Ethics Matters

A Monthly Column in News Photographer magazine

Deni Elliott, Director, The Practical Ethics Center, University of Montana
Paul Martin Lester, Professor of Communications, California State University, Fullerton
(E-mail and Web page)

Why Are You a Photojournalist?
It's a Matter of Quality

... [I]f he takes whatever dull job he's stuck with ... and they are all, sooner or later, dull ... and, just to keep himself amused, starts to look for options of Quality, and secretly pursues these options, just for their own sake, thus making an art out of what he is doing, he's likely to discover that he becomes a much more interesting person and much less of an object to the people around him because his Quality decisions change him too. And not only the job and him, but others too because the Quality tends to fan out like waves. The Quality job he didn't think anyone was going to see is seen, and the person who sees it feels a little better because of it, and is likely to pass that feeling on to others, and in that way the Quality tends to keep on going. Chapter 29 of Robert Pirsig's Zen and the Art of Motorcycle Maintenance, An Inquiry into Values
Late August, Cory Ryan, a student in Mass Communication and Journalism at Minnesota State University, Moorhead posed a question to the NPPA list-serv, "Why Should I Do This?"

Ryan noted that "at least half the posts" that he had read over a year's period on the list-serv were complaints about "wages, unfair treatment, long and hard hours, and upsetting the public." He asked, "What motivates you to get up every day, pick up your camera, and go shoot?"

The responses were quick and heartfelt. Together they add up to a spectacular snapshot of the ideal photojournalist.

The ideal photojournalist is a composite of the model that working photographers hold in their minds and their hearts. The ideal is the combined view of what those responding to Ryan would like to be and what they would like to see their professional brothers and sisters strive to be.

It is important for all of us who take our work seriously to hold on to an ideal. Our individual idea of the ideal practitioner functions as the needle on our moral compass. When in doubt, we can think about what our moral hero would do. Aristotle might call it the person of practical wisdom. Kant would call it the person of good will. The ideal professional is certainly the call that leads us to strive to figure out the truly best thing to do and it is the image that gives us the courage to act on that conviction.

The primary values that came to mind from those responding on the list-serv were competence, dedication, and passion-elements that are a part of a larger concept, Quality.

Mark Loundy said, "Most do it for the love of the job."

Dick Kraus counseled, "It's tough out there. But there will always be a niche for the truly capable and dedicated news photographer."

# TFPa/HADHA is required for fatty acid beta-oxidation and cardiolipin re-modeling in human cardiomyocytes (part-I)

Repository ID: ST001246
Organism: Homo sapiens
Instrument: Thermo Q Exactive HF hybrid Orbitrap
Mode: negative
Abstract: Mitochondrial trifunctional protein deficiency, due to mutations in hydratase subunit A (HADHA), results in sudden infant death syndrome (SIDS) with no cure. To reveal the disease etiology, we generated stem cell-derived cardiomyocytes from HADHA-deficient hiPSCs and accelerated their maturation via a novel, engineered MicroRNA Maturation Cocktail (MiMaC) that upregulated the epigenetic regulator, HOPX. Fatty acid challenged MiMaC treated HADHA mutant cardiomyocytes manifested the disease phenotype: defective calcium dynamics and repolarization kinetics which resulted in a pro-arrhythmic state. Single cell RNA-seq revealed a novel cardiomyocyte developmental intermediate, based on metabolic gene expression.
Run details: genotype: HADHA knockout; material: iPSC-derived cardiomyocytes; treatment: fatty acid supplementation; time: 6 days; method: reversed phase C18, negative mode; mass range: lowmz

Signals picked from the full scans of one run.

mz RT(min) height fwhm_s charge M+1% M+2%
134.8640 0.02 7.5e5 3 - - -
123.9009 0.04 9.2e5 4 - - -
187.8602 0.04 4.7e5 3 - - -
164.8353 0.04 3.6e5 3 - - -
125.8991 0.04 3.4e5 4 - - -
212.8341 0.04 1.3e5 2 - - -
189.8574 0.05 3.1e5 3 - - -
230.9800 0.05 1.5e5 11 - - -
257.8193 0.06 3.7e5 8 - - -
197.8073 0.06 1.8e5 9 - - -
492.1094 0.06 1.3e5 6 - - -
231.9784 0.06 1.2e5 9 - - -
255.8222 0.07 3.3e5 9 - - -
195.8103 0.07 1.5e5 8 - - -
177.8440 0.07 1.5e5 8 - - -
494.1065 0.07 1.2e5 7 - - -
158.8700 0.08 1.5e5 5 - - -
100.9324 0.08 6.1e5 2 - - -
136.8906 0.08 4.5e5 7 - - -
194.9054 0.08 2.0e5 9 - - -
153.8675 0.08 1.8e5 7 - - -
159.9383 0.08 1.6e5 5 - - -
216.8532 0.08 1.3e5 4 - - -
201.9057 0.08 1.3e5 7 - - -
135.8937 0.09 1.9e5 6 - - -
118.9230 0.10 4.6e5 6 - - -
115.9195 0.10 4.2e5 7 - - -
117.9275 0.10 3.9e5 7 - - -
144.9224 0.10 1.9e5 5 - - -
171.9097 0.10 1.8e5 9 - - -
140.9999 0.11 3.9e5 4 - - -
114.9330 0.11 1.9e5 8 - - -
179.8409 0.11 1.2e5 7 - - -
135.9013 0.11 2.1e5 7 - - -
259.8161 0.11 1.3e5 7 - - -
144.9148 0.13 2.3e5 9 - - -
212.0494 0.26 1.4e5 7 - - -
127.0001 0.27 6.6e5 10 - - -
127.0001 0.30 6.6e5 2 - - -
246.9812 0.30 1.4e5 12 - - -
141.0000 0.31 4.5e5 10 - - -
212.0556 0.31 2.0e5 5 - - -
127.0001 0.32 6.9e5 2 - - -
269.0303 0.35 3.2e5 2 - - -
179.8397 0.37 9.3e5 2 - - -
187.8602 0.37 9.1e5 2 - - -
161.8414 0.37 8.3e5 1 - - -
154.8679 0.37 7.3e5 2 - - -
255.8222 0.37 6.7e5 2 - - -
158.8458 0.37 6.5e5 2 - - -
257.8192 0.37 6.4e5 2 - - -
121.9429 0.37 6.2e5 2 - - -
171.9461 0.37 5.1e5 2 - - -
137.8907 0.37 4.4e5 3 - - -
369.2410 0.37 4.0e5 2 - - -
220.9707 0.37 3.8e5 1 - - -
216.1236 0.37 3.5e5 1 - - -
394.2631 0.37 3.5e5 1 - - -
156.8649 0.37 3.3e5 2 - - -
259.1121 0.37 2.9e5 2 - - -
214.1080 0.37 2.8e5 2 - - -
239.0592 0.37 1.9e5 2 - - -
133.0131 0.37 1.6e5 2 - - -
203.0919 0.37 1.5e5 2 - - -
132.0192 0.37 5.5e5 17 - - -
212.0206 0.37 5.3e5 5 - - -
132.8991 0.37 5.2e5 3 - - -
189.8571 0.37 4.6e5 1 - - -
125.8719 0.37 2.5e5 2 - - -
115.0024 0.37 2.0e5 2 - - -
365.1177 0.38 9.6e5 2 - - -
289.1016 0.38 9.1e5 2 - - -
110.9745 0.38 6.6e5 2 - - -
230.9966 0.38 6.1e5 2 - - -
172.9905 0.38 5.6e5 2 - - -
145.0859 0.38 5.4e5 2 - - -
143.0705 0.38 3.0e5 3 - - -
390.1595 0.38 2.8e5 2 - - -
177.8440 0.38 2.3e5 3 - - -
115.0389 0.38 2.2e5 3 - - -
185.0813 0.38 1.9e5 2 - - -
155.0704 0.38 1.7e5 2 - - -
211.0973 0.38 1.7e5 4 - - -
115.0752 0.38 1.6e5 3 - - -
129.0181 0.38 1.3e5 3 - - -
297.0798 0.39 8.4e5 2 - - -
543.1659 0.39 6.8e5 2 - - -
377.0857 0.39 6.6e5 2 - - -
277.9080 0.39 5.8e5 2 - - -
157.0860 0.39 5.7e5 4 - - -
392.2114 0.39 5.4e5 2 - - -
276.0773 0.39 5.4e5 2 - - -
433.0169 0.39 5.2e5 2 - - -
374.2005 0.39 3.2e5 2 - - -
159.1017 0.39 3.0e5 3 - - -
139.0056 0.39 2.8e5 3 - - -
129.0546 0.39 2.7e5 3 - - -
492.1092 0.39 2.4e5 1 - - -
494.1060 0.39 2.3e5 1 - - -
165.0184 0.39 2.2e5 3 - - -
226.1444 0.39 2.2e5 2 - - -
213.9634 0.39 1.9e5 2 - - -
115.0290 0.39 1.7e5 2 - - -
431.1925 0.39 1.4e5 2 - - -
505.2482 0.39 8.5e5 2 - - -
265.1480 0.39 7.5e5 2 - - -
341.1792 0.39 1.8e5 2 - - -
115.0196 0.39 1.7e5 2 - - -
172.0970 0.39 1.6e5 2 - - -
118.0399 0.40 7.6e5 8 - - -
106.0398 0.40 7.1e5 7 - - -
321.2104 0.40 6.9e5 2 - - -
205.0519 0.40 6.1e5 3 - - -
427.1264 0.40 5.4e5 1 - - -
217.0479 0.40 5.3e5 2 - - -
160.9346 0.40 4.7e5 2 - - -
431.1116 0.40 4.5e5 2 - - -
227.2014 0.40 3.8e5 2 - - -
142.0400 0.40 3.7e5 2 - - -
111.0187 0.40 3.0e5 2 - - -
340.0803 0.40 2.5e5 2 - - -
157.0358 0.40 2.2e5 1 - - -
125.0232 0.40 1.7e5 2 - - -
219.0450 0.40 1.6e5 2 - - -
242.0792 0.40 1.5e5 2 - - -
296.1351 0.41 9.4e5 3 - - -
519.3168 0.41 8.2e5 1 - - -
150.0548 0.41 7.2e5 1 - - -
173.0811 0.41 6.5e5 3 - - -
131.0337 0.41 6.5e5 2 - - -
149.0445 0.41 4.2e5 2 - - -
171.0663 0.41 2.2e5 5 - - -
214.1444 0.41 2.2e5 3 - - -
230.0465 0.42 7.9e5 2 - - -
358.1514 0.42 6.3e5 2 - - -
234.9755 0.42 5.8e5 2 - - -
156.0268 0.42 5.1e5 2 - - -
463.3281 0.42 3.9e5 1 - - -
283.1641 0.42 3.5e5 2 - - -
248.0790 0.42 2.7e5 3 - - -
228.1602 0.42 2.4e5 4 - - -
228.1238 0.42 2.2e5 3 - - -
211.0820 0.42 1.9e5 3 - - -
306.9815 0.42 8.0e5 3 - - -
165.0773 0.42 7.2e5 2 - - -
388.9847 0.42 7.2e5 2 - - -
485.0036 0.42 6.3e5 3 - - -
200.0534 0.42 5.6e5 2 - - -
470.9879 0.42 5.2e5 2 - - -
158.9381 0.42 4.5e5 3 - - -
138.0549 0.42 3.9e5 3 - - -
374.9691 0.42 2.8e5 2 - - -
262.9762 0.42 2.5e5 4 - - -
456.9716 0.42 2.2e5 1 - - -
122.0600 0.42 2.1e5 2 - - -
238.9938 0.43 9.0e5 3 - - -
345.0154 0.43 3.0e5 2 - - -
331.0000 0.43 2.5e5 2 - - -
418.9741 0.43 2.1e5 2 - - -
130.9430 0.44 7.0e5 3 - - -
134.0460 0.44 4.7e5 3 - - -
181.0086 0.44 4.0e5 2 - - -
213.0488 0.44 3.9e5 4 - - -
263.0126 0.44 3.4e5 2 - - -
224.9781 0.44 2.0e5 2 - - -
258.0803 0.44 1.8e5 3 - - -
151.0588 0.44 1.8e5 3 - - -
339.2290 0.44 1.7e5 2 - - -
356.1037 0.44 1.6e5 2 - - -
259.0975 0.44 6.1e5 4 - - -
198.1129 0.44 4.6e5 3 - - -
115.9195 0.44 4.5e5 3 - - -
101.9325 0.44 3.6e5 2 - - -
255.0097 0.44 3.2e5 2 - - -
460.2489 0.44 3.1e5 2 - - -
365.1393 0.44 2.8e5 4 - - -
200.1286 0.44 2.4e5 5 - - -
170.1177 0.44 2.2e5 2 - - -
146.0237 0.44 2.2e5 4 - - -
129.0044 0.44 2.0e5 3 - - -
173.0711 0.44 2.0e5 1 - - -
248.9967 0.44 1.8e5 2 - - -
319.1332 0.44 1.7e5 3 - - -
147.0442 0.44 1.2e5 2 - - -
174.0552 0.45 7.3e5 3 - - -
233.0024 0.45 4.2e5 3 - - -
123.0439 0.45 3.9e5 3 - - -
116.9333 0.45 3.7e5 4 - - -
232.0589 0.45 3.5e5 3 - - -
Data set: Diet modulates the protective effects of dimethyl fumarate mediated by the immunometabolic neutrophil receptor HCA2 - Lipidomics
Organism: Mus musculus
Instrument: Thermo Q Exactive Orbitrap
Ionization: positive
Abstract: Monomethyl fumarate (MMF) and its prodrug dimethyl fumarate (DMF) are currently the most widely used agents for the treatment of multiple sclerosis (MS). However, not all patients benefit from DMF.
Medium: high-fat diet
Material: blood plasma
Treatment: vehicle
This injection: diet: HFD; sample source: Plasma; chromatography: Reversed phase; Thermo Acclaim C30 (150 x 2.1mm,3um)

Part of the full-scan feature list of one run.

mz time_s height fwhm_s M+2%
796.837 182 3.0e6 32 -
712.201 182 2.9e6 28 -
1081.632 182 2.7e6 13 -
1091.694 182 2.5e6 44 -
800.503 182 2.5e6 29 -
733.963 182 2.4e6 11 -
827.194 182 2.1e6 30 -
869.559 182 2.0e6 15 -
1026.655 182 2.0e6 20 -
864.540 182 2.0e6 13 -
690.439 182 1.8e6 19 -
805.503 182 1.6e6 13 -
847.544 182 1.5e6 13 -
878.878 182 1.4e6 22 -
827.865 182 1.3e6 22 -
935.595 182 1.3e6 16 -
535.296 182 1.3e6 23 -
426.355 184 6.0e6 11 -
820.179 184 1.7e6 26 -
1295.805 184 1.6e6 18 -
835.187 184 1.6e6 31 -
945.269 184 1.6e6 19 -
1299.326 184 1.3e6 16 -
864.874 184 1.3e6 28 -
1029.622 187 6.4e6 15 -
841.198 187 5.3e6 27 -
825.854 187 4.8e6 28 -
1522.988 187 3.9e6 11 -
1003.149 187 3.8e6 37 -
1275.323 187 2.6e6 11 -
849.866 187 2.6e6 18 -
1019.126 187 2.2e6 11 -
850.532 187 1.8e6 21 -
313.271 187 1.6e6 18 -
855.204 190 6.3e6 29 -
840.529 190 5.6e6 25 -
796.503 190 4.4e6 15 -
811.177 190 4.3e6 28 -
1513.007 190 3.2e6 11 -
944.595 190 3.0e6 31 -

Carmen Sisson warned Ryan and other young news photographers not to be too concerned about the complaints that are raised on the list. "If there is passion, Sisson writes, "even negative passion, there is still fire somewhere and as long as there is fire, there is life. You don't argue about something you no longer care about; if people on the list get worked up about things it is because they love this profession and want to see it survive and grow."

Indeed, Greg McReynolds suggested, "Photojournalism is almost more of a lifestyle than a career."

But having a calling to do the job isn't enough. There is something special about a photojournalist-curiosity, ability to size people up, vision, and pride in one's ability to do good work.

Paul Guillory said, "I liked meeting people. I liked studying what made people tick and studying how they acted. I found that if I got home and had met some interesting person, I was jazzed. Similarly, if I was able to watch someone work or play, anticipate how he was going to act and make a good picture, I believed I had succeeded."

Sisson added, "I've seen my name in print probably thousands of times, but it never really gets old. When I've done my best and am pleased with my work, it always gives me a thrill."

Marcelo Montealegre wrote, "I do it because that's what I am.... Are you a photographer? Then that's what you have to do. As a creative person, you will probably not make a lot of money, and that's the way it is."

Rob Miracle wrote that it helps if making a lot of money isn't your chief objective. "It's important that we don't sell ourselves cheap," Miracle explained. "But on the other hand, you have to look at the intangible values you get. Many of us enjoy learning. Every time I go on an assignment, I learn something. I meet someone who I didn't know."

And finally, Carmen Sisson, a freelance photographer for the Tuscaloosa News, appreciates the quality of the discussions found on the NPPA listserv: "Being able to let out frustrations in an online community of peers makes it easier to set those frustrations aside and move on to the next assignment. The list is a close approximation of true real life dialogue, in all its beauty and ugliness. The education that I have received from my years on the list has been extremely valuable and is largely responsible for much of what I know in terms of journalism ethics and the day-to-day business of being a photographer."

No one among staff photographers, videographers and freelancers alike would consider news photography an overly paid career. Some might argue that the work constitutes a profession, others consider it more like the life of an artist; still others describe a life of the independent adventurer, seeking the next hotspot to document. But each has a vision of him or herself that links to a personal ideal-an ideal that embodies the value that is called, Quality.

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